This night, however, went very differently for him. As he sat down in the locker room, there was a sudden pressure in the middle of his chest. The pressure quickly accelerated from mere annoyance to the sensation that he had “an elephant sitting” on his chest. “I was already sweating from my workout, but the sweat started pouring off of me” he remembered. He knew instantly he was having a heart attack.
Very fortunately for him, the personal trainer happened to be in the locker room at the time — Dr. Tepper said, “I’m not sure I would have made it if someone hadn’t been right there to get help.” He asked the trainer to dial 911, as he was having a heart attack. The trainer used his cell phone to dial 911, but was put on hold. Dr. Tepper had the presence of mind to tell the trainer that “a landline would be quicker.” The trainer, Ben Brock, ran to the front desk and directed them to call 911.
Dr. Tepper has remarkable recall of the events in the locker room. “The pain was really overwhelming. I had never experienced anything quite like it. There were none of the other symptoms that sometimes go with a heart attack — no nausea, no vomiting, no radiation of pain — but the pain was intense. I couldn’t think of anything but the pain.”
Within minutes, the Corte Madera Fire Department arrived. Paramedics Jordan Russell, John Higgins, and Paul Hager, along with Firefighters Glyn Jones, Andrew Lappert, Andrew Calvi, and Ryan Fischer, realized immediately what was happening to their patient. “He looked awful – pale, cool and he was sweating profusely,” said Paramedic John Higgins. They administered 4 baby aspirin, took his vital signs, attached the cardiac monitoring device to his chest and performed a 12-Lead ECG, a test that could identify the heart attack and where the damage was occurring. Dr. Tepper saw the printout of his heart attack and realized that he was in serious trouble. “I didn’t panic. I wasn’t frightened. Really, all I could think about was the pain, which was relentless. The guys from the fire department were so calm, so efficient — they clearly knew their business, which was a relief.” The medics gave him nitroglycerine and morphine to relieve the pain, but neither worked. The ambulance drove “Code 3” (lights and siren) to Marin General Hospital, giving the hospital the heads up that they had a critical patient who needed to go to the heart catheterization lab immediately.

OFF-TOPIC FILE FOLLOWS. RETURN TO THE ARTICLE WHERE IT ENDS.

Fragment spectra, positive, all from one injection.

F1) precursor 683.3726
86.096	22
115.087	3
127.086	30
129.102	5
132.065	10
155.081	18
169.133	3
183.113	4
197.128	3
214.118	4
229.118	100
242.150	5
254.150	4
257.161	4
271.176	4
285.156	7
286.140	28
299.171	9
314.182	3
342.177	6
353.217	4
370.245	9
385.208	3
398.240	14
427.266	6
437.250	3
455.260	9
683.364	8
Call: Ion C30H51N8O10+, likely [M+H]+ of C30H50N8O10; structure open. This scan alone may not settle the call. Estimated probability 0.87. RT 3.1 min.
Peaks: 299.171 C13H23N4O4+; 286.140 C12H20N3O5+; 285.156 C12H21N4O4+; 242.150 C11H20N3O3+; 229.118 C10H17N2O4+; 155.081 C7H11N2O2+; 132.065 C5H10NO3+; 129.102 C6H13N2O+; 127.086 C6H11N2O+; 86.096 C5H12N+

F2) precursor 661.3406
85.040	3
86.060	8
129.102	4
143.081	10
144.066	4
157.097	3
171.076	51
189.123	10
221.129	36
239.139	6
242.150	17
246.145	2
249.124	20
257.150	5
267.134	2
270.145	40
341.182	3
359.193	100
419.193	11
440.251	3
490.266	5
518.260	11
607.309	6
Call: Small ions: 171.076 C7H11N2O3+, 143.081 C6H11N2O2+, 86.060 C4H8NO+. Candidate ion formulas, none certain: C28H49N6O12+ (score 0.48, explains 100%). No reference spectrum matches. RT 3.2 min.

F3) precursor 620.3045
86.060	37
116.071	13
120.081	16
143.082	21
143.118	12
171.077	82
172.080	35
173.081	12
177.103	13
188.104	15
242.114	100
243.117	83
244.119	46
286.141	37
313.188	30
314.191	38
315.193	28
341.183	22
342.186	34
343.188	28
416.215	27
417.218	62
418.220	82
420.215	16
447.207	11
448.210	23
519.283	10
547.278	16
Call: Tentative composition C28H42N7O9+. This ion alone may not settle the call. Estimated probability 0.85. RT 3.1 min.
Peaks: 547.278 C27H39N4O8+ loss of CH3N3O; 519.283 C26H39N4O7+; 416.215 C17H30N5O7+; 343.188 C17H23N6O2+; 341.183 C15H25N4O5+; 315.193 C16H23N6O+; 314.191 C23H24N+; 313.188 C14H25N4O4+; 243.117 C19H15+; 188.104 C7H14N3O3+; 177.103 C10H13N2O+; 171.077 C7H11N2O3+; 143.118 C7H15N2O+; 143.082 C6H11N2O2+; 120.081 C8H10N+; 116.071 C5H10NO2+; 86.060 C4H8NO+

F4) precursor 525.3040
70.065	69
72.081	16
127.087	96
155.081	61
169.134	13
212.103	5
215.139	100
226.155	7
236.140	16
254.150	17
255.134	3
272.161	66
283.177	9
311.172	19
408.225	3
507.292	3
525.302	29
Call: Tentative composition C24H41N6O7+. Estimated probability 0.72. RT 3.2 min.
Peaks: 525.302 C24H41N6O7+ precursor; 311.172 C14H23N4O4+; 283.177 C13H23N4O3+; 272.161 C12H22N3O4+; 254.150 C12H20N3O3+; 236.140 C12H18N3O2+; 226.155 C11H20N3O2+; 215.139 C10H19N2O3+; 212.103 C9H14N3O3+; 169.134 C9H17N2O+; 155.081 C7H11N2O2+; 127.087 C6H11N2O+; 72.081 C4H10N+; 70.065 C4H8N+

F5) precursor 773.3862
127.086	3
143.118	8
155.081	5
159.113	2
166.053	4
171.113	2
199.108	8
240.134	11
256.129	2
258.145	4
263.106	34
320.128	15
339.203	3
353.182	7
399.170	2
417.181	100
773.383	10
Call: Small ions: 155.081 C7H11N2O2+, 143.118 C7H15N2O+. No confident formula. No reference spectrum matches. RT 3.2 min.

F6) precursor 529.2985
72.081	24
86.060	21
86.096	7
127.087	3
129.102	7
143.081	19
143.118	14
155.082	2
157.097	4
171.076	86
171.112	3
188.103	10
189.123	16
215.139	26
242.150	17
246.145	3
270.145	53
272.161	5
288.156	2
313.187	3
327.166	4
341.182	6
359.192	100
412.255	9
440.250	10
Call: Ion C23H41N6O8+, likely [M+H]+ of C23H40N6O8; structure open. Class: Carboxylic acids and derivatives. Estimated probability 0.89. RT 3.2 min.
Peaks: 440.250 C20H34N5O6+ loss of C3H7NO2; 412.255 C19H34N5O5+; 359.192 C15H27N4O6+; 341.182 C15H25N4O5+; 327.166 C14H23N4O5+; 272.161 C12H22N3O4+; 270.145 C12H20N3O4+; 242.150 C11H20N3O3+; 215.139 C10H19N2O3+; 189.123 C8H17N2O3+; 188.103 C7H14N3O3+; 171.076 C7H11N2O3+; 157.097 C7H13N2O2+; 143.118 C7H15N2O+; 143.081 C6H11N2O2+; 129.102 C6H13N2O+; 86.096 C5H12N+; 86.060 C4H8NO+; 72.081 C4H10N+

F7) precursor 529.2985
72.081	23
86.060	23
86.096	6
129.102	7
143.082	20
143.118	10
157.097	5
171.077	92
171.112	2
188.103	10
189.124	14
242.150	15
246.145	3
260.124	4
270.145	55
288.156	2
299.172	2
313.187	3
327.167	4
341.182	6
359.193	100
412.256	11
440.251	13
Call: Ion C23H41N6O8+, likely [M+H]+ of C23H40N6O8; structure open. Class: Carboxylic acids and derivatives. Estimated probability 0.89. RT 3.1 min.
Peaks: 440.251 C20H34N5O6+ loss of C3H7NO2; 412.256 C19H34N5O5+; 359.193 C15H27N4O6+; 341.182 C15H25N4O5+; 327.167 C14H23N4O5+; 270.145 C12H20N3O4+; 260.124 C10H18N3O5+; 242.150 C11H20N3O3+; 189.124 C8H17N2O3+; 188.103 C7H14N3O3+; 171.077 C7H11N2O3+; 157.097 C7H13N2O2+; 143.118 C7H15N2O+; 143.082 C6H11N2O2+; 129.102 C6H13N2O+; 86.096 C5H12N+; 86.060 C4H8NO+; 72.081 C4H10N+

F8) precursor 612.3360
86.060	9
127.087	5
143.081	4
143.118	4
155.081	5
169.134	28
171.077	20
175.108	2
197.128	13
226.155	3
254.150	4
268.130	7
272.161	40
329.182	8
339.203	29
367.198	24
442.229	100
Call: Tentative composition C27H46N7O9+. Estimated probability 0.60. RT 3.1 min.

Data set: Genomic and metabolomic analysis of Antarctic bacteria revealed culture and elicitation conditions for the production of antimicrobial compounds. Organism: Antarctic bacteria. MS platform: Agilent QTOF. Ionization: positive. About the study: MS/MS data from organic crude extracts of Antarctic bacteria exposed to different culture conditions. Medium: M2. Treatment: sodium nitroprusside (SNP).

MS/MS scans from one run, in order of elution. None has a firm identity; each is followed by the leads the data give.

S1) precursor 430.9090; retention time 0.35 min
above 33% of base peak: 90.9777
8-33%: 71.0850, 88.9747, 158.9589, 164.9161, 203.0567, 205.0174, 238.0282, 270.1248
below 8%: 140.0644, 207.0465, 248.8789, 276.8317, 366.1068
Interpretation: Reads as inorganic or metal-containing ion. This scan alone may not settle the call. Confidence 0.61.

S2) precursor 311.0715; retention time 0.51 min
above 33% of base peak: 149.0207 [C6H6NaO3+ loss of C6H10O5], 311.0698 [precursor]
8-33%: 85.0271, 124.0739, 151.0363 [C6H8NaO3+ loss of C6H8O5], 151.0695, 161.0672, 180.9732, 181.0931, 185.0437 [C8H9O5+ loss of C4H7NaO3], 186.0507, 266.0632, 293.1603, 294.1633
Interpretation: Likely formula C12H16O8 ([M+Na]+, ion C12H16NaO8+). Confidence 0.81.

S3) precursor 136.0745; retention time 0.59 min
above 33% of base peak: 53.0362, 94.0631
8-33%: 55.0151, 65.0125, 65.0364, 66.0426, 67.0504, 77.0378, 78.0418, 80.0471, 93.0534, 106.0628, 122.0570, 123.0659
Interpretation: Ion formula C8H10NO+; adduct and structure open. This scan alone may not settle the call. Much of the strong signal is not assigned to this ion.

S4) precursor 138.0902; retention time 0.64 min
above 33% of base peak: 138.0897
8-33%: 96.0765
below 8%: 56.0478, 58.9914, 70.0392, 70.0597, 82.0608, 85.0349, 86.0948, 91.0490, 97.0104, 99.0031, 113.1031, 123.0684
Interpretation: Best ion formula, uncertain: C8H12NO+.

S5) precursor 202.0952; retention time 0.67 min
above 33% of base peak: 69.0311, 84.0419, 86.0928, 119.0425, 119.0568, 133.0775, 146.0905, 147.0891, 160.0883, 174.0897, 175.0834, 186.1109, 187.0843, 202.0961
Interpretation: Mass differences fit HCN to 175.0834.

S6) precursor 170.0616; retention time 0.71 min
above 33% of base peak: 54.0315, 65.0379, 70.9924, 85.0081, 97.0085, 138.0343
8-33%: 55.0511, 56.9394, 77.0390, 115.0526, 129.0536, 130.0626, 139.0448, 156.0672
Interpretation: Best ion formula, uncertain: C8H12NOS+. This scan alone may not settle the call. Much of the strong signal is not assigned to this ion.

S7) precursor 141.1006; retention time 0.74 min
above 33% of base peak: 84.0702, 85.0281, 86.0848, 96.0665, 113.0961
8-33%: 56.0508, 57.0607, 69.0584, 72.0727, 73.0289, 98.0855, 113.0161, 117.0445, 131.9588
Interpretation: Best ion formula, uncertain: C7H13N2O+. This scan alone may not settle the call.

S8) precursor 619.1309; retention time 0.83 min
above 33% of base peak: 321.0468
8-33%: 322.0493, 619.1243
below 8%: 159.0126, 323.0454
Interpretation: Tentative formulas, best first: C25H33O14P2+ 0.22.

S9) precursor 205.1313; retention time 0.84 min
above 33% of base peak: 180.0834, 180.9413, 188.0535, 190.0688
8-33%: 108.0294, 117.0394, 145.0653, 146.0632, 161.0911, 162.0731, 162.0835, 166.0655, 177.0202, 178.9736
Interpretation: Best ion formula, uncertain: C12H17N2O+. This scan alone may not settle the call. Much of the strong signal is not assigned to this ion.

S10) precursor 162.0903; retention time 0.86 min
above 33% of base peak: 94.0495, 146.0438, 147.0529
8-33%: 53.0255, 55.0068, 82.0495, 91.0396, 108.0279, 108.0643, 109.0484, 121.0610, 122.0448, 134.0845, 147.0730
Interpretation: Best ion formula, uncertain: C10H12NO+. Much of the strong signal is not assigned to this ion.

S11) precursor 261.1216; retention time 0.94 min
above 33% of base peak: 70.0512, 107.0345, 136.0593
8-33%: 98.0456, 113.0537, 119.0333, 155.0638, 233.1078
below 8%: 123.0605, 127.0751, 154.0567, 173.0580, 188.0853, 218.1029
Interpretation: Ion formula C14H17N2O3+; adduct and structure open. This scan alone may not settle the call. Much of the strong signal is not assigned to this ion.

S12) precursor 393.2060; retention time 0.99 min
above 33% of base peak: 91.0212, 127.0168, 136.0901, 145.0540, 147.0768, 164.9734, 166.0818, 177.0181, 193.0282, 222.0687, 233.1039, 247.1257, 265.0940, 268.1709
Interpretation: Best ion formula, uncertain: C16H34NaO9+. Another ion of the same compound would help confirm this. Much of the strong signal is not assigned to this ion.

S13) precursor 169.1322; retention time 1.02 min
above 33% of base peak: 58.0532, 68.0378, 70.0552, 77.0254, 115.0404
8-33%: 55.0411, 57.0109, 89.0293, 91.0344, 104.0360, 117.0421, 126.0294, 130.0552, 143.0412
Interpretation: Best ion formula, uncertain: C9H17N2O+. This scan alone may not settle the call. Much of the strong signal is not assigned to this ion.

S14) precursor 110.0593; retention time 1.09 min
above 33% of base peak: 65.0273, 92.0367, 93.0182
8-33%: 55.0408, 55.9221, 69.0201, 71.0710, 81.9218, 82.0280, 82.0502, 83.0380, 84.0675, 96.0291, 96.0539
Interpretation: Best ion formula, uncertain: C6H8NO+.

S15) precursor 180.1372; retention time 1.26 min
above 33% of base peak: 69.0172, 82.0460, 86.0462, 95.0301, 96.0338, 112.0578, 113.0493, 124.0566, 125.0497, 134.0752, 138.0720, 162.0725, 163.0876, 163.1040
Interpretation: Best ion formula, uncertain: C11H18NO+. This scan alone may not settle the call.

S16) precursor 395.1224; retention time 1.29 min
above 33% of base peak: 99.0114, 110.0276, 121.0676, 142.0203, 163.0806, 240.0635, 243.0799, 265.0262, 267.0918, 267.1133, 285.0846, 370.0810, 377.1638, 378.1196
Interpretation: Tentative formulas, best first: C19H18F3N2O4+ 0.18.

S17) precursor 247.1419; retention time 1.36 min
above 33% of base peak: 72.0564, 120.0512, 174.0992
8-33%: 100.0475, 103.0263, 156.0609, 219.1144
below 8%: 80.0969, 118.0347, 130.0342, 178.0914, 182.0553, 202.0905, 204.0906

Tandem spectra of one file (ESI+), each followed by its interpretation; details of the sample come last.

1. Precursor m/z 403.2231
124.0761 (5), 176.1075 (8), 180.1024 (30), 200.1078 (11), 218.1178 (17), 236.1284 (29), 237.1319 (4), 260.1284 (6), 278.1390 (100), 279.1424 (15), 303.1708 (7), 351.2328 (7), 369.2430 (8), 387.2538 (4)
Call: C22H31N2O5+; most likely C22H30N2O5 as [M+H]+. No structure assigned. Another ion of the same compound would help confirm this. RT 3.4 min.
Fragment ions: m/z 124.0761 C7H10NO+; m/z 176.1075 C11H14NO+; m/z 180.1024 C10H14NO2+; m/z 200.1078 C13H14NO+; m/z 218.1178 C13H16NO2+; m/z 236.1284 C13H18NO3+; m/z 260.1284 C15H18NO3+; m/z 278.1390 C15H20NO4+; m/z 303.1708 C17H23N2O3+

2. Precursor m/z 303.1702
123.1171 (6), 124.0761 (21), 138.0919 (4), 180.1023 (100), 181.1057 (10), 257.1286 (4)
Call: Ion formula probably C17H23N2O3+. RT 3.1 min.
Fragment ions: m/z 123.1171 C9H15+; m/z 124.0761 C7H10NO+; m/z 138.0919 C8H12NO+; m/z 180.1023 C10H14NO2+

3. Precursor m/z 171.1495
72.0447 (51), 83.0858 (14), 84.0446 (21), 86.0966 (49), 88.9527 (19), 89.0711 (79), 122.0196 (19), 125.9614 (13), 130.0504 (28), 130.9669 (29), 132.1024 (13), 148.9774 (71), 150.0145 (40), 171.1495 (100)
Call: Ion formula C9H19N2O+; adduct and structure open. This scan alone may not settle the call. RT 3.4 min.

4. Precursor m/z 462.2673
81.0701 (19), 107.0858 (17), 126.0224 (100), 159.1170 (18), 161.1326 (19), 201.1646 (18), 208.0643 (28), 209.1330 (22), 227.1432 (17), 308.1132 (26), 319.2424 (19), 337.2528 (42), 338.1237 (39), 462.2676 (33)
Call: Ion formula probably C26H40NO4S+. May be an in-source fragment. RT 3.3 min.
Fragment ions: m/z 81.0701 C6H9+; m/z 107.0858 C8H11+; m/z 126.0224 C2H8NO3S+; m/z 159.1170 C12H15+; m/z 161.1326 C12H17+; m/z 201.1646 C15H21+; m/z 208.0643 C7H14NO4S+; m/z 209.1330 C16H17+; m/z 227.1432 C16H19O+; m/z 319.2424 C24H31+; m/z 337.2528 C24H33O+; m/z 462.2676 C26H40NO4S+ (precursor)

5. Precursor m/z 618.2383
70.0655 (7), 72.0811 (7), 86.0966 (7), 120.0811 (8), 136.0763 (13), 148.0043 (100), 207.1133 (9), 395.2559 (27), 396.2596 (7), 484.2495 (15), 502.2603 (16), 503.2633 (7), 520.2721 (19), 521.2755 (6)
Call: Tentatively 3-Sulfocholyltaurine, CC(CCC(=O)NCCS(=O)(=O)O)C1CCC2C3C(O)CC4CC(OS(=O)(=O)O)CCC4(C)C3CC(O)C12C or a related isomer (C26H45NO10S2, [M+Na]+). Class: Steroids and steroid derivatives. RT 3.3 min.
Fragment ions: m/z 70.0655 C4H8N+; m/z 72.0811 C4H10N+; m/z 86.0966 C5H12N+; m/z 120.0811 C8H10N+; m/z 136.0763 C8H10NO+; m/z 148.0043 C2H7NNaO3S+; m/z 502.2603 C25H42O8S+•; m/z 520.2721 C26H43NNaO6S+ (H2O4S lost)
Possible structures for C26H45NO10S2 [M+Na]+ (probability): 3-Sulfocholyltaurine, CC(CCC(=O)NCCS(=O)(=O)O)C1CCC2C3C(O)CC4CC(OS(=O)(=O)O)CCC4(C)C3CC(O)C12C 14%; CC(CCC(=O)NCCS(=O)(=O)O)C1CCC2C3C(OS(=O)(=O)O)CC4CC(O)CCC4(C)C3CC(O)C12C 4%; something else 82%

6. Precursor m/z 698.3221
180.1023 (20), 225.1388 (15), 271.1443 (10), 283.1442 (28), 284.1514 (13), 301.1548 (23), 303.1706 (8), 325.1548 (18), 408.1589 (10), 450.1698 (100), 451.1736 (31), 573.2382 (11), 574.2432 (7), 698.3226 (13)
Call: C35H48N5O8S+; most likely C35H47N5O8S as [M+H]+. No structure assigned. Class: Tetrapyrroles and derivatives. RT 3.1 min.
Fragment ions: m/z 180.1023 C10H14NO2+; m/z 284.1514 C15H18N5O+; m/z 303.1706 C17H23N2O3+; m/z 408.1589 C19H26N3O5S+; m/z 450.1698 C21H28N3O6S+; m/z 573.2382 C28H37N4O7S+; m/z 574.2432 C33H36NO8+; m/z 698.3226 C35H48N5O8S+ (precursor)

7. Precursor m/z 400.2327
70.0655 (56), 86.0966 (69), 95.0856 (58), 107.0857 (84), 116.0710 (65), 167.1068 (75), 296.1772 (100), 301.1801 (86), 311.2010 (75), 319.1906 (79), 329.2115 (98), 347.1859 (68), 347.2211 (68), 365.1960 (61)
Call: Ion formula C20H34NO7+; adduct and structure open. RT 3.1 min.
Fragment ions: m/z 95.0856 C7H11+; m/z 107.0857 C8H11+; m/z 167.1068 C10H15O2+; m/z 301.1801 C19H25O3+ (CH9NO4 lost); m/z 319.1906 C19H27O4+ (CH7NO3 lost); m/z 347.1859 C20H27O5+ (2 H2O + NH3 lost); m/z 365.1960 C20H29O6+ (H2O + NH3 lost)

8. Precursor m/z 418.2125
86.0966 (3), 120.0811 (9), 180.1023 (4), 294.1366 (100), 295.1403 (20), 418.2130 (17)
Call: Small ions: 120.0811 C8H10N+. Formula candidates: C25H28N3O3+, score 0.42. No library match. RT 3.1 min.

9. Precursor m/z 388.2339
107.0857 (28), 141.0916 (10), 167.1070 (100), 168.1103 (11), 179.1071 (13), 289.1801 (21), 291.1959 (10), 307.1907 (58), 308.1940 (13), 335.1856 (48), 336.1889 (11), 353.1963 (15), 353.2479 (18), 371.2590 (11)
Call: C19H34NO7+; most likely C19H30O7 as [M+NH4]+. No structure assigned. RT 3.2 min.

Dr. Gerald Young was there and, after a brief examination, verified the serious nature of the heart attack. Dr. Tepper, on a gurney, was taken quickly to the cath lab. A large artery that supplied blood and oxygen to his heart muscle had become clogged. It needed to be opened immediately if he were to survive.
“By that time, I was a bit groggy from additional medication they had given me to try to relieve the pain. It was late at night, only a few lights were on, and everything was so quiet. It was a little surreal, to be honest, to be wheeled through the hospital under such circumstances.”
Dr. Tepper remembers little of the procedure itself. The artery that had been clogged was opened by Dr. Brian Strunk, and a stent was placed, returning blood supply to his heart muscle. He entered a cardiac rehabilitation program through Kaiser (Dr. Tepper is a Kaiser physician) and began his journey to recovery. Now that he has been back at work and to the gym for awhile, he says he feels great and, when he reflects on the circumstances, marvels at his good luck. “If I had been at home in southern Marin, the life-saving procedure would have been more delayed because of the additional distance from Marin General. I was in bad shape and I’m not sure what would have happened if circumstances had been different.”
Dr. Tepper says that the calm and efficient demeanor of the men from the Corte Madera Fire Department was a terrific help to him. “It was evident that they knew exactly what they were dealing with — they were just terrific.”